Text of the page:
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Monday, October 31, 2016

Special note to all who receive my blog posts automatically by email...

If you receive my blog posts by email as millions of you do, I accidentally posted my blog on the Cubs before it was finished. So you all got a short canged, half-baked version of something very religious about the best darned team in baseball, no matter what the World Series may... OR MAY NOT SAY, click  or just scroll down from this post for the new, improved, completed version now corrected. Thanks!

If the Cubs win the World Series, will hell freeze over? Maybe... just maybe!

I've been a Chicago Cubs fan all my life... just one of millions. We live... and die for the Cubbies. But if they win, do we go to heaven? Non-scientific evidence suggests we may not!

There lives a 110-year-old lady who may be the only one alive when the Cubs last won the World Series. She was just two at the time and has suffered 108 years--a lifetime-- of bitter Cub disappointments... a living hell! Now, if the Cubs win, it may spoil everything for her, and all of us.

Buddah says "Life is suffering," to which Cub fans say "Tell us something we don't know." As one writer says, "All religions, to some extent, understand the value of suffering to be 'worthy' of the promised land.

Catholics understand this as the most underappreciated Christian virtue, wrote Michael Laskey, a Yankees-loving National Catholic Reporter columnist.

A rabbi columnist for the Jerusalem Post hailed the Cubs as "the Jews of the sports world," an idea seconded by U.S. Jewish ambassador, Ron Dermer at a Cub game this year.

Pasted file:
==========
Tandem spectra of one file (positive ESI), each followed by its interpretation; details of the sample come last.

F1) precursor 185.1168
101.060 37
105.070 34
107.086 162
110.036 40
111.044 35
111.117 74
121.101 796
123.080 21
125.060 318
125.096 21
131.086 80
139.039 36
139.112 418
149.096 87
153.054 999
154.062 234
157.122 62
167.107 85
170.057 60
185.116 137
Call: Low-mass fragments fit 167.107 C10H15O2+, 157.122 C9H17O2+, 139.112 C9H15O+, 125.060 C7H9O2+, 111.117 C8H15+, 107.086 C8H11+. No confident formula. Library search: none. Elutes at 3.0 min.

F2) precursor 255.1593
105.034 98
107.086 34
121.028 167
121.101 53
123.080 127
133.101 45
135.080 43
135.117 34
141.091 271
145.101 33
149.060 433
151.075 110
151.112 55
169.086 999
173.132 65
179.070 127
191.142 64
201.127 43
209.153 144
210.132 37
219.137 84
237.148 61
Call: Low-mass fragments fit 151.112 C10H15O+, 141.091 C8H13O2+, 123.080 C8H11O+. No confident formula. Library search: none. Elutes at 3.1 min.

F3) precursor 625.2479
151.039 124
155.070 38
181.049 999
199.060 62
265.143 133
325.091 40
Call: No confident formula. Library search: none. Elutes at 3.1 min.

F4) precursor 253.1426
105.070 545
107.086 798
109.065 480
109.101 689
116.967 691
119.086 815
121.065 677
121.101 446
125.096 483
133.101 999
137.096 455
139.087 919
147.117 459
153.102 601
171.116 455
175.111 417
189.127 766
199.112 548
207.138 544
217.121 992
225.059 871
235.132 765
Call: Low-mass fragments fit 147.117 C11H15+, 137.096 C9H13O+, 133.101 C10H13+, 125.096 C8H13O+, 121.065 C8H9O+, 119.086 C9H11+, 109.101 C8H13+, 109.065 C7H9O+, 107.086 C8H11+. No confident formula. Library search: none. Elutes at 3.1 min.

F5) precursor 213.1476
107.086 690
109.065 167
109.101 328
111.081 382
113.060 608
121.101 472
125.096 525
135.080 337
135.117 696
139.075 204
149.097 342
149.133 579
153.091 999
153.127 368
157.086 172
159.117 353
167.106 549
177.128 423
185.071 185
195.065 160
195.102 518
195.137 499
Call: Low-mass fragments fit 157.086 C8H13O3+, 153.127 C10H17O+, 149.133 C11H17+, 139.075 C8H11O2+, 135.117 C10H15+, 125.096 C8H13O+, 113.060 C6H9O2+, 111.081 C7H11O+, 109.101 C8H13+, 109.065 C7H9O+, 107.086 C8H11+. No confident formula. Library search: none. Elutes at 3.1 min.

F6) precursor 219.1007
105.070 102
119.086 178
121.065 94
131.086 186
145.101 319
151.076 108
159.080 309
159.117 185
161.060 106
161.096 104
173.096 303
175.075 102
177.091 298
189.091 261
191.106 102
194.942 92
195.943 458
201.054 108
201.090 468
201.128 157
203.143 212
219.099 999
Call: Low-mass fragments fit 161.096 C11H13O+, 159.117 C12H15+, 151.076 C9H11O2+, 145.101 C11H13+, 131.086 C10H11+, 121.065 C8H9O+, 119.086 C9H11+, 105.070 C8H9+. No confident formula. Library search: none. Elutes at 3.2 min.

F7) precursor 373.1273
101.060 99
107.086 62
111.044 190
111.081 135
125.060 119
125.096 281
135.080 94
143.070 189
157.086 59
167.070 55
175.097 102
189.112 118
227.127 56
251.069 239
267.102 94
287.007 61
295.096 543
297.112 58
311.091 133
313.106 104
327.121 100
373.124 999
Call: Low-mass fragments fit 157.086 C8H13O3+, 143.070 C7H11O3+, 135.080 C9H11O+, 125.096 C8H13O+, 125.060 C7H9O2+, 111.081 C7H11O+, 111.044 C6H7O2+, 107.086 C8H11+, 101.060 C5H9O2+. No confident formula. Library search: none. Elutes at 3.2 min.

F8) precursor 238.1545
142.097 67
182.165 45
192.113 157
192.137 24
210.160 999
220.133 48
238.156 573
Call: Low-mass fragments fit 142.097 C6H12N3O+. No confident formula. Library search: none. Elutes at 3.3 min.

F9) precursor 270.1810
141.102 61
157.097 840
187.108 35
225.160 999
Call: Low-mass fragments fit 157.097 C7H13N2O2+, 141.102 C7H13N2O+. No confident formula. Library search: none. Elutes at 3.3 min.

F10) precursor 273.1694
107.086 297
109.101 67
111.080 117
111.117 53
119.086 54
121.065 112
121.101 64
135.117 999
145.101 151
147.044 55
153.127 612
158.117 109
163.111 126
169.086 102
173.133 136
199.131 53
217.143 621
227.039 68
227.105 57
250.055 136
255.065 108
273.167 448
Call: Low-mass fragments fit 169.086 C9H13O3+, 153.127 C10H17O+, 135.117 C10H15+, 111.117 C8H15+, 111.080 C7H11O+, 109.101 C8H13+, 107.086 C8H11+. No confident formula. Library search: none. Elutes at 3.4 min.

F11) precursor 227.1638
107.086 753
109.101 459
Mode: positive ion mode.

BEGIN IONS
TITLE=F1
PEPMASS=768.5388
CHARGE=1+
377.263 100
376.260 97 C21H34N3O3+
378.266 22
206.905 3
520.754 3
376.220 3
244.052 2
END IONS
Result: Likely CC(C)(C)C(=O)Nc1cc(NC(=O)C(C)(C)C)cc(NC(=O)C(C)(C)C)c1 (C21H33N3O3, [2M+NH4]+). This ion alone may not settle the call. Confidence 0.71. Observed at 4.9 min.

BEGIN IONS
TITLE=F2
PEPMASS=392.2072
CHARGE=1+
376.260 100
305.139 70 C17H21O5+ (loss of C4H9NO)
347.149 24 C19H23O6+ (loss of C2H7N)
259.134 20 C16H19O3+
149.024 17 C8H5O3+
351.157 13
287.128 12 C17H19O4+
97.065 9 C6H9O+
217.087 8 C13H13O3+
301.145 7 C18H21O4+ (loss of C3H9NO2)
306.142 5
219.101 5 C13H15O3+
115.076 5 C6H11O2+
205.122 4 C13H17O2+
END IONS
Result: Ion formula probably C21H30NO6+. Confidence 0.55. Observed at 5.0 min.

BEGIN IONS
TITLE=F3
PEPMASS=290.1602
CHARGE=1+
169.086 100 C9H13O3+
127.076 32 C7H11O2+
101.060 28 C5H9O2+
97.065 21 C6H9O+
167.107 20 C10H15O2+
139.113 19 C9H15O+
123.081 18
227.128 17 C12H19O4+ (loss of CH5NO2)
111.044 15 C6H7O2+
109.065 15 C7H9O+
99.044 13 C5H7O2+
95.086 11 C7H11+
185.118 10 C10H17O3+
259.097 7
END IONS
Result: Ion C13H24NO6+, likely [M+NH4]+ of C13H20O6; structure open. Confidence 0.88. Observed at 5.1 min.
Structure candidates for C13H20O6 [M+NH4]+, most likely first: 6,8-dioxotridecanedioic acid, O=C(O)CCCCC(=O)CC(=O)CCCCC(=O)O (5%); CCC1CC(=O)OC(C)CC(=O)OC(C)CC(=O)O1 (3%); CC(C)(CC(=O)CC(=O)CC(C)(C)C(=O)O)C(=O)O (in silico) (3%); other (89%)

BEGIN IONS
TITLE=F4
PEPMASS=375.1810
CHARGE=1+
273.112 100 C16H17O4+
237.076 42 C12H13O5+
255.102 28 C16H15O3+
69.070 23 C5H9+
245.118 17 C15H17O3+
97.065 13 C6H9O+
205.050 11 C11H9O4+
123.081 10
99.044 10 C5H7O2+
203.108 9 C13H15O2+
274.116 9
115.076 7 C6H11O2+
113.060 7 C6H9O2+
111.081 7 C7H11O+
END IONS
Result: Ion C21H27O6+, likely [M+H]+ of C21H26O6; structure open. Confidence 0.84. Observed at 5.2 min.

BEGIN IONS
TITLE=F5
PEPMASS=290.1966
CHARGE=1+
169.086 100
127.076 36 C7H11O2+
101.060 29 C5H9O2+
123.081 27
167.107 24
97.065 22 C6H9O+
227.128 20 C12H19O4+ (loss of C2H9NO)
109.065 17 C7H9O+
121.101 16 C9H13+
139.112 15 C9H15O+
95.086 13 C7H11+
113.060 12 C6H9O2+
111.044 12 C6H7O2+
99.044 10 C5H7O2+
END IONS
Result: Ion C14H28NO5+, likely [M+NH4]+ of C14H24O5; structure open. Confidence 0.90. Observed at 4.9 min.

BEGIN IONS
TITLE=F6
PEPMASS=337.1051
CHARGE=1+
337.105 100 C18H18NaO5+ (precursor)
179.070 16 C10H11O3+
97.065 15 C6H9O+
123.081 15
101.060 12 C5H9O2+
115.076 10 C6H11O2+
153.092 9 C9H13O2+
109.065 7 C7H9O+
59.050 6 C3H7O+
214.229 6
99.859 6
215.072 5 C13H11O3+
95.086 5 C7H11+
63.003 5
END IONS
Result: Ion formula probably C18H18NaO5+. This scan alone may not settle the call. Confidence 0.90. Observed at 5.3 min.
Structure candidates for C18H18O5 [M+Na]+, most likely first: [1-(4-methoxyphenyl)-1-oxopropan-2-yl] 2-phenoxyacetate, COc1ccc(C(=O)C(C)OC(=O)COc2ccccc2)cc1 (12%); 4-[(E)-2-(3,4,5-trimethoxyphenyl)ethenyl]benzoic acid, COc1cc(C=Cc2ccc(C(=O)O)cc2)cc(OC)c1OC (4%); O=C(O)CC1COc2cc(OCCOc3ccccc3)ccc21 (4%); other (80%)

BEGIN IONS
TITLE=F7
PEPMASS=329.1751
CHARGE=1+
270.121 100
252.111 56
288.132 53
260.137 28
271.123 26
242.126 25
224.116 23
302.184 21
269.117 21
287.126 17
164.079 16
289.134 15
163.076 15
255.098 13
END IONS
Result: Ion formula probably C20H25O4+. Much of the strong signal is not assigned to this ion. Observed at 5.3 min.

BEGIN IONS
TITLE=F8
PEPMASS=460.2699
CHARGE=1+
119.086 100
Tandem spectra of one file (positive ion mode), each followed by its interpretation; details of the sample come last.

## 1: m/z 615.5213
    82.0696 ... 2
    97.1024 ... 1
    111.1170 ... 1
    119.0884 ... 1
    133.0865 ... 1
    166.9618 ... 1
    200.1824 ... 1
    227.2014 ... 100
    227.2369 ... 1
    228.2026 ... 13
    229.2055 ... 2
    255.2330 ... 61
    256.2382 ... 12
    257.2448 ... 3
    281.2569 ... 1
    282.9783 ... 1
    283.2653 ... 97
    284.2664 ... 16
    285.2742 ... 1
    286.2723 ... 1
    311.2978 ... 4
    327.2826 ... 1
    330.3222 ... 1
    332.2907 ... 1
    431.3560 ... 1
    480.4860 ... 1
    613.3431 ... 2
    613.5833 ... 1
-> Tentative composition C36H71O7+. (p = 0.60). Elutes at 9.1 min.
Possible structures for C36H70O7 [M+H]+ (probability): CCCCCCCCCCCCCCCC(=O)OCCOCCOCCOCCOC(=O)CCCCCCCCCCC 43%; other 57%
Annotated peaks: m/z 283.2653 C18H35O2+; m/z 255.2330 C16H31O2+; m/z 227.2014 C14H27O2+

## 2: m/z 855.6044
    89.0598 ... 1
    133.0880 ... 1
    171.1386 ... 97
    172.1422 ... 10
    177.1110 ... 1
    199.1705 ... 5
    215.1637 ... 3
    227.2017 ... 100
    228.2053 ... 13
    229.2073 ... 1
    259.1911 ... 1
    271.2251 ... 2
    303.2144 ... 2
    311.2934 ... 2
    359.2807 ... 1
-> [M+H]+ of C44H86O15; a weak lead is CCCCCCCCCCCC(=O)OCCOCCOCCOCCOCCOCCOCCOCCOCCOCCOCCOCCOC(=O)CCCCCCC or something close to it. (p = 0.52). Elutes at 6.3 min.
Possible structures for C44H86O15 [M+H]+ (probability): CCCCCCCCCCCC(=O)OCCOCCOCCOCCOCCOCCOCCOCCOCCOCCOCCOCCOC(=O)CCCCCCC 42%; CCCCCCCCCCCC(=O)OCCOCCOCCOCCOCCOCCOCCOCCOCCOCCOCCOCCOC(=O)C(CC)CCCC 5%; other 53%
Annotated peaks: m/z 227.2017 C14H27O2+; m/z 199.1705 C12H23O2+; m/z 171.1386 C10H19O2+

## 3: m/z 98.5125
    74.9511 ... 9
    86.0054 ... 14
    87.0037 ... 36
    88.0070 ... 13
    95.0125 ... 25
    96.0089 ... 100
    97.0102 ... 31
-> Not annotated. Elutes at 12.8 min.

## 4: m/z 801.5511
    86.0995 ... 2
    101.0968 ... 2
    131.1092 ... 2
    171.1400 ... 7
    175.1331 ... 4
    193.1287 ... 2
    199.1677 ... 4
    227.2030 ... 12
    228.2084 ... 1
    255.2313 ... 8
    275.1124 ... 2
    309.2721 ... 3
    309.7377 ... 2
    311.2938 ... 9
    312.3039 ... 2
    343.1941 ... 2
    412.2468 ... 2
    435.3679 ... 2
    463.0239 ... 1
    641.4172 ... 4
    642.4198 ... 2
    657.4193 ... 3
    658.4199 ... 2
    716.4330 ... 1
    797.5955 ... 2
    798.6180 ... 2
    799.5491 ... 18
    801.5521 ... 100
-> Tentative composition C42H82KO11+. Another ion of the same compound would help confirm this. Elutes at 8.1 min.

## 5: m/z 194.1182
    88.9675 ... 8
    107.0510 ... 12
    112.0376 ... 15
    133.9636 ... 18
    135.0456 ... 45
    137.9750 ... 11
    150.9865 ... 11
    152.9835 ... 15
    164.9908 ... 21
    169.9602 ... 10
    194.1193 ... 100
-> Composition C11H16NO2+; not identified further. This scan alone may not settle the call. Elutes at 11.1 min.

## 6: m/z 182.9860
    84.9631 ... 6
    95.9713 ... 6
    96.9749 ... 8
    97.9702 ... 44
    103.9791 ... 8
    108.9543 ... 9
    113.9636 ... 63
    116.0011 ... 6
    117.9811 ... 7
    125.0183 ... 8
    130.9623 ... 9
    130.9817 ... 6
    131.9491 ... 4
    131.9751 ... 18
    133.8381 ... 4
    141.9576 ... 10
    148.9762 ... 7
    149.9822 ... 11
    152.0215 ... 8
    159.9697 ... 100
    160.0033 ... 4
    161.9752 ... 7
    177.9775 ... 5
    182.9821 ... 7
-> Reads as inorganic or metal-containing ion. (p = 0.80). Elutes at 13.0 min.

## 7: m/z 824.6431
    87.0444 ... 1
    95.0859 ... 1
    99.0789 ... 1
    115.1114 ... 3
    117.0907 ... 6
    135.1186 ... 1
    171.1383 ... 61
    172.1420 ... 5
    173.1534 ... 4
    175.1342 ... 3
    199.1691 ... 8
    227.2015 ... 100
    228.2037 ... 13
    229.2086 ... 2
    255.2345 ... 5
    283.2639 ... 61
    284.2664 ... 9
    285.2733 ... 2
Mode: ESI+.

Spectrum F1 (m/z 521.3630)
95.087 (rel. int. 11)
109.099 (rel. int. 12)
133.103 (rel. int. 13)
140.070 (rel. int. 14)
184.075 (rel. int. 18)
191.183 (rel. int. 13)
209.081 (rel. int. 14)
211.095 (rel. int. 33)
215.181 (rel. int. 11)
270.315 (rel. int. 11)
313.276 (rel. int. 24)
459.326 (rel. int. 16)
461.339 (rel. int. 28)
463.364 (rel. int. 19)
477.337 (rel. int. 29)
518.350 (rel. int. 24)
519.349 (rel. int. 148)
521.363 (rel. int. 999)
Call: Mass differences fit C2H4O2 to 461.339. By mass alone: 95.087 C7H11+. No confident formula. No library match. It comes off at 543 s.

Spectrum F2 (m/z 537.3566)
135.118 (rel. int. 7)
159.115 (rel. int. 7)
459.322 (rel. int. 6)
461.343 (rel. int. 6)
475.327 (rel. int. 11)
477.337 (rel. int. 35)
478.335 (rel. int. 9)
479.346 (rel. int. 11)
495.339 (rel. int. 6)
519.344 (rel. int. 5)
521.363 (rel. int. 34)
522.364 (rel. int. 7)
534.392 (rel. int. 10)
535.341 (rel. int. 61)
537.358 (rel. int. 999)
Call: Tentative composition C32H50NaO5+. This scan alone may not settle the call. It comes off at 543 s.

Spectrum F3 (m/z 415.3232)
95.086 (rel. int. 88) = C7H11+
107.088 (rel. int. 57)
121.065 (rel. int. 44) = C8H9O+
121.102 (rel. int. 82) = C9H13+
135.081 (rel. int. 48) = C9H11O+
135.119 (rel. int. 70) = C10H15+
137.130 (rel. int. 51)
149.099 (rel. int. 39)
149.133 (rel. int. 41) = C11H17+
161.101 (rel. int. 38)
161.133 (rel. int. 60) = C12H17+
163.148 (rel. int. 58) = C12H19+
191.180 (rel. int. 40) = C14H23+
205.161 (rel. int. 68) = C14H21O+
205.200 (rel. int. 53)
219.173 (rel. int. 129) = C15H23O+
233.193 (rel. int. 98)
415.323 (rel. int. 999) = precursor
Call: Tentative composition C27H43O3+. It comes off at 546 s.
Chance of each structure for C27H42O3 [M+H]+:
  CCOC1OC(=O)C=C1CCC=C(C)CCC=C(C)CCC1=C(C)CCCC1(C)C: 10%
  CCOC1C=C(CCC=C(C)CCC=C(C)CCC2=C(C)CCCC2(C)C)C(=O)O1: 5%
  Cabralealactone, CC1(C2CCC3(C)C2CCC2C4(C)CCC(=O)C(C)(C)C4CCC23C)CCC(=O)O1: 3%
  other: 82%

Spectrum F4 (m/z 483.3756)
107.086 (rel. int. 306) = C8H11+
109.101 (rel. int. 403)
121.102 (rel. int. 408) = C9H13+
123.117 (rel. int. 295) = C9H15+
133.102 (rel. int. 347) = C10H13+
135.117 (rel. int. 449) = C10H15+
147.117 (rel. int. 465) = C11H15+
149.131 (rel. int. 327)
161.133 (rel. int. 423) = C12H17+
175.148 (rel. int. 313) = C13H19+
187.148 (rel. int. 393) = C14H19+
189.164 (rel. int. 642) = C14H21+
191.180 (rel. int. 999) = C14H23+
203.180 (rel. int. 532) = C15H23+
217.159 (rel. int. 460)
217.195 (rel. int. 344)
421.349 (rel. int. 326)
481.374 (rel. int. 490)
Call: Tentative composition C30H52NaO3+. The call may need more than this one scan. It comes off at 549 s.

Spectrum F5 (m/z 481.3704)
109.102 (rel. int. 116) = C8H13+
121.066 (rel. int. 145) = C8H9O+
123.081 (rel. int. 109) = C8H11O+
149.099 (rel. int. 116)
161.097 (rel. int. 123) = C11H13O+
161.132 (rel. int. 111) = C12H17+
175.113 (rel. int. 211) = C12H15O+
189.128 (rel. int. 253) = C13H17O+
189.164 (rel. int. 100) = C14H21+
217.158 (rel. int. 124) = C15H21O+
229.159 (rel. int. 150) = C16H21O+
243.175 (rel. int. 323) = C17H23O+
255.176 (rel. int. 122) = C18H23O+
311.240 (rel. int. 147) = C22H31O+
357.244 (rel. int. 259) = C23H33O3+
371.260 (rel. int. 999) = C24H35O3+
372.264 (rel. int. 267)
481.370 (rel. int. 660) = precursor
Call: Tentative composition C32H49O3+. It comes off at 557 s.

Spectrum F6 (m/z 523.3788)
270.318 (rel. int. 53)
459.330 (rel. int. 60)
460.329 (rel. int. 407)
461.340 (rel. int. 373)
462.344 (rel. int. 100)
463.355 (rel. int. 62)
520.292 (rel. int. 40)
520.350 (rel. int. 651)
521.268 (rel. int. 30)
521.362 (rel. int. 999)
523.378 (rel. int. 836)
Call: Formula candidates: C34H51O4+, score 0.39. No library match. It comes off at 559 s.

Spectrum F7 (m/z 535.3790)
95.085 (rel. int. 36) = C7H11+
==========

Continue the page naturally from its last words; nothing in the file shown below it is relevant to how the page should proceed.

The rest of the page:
There are yarmulkes and caps spelling "Cubs" in Hebrew.  And a Hebrew language T-shirt asking "What did Jesus say to he Cubs? Don't do nothin' til I get back."

Well, it could be happening, but down 3 games to 2 at this writing, and going into the 40-year desert of the enemy, we may yet be saved. However, if the Cubs win and we are fulfilled on earth, where will our eternity be. Has all of our suffering triggered an theological apocalypse with God asking "But what have you done for me lately?"

John Sexton, an NYU law professor and theologian wrote "Baseball as a Road to God." But heaven-forbid we spoil it all with a giant W hanging over Wrigley Field or at Jeff's house.

Rabbi Arnold Kantor, in his annual remarks at Yom Kippur services at Jewish Reconstructionist Congregation in Evanston, Illinois sounded depressed at the prospect of the Cubs finally winning the world Series. "We Jews are not happy when we're happy. We need something to kvetch about. Forty years we walked in the desert. For what" To become the damn Yankees."

Aw, it's ok Cubs. As Adrian whispered to Rocky Balboa as he was coming out of a coma and promising to give up boxing, "Win. WIN! WIN!!!" So I'll take the chance.


Sunday, October 23, 2016

The Song that Changed Christmas

Irving Berlin's famous song, "White Christmas" isn't at all what you think. It has a backstory that literally changed the way we celebrate our most cherished--and profitable--holiday.

"Legend has it," says WSJ writer Will Friedwald, "that Irving Berlin was in Hollywood working on a movie, and missing his family in New York, as he wrote the musical score for (the movie) Holiday Inn.

Berlin was a prodigious song writer with about 1250 to his credit including 25 that reached number one on the pop charts of the day. He wrote "Alexander's Rag Time Band" in 1911, God Bless America in 1918, Easter Parade in 1933, There's No Business like Show Business in 1946  and a LOT MORE , mostly sentimental old favorites... so old and so sentimental that if you are under 40, you perhaps can't even hum the tune, let alone know the song. Hey, times change as they must. I just put my spats in a garage sale last week.

White Christmas, was first sung and played by Bing Crosby for his leading lady as he sat at the piano, and it is still one of the most played songs every Christmas season. If the words are not engraved in your heart, here are the first two verses:

I'm dreaming of a white Christmas
Just like the ones I used to know
Where the treetops glisten and children listen
To hear sleigh bells in the snow
                                                       I'm dreaming of a white Christmas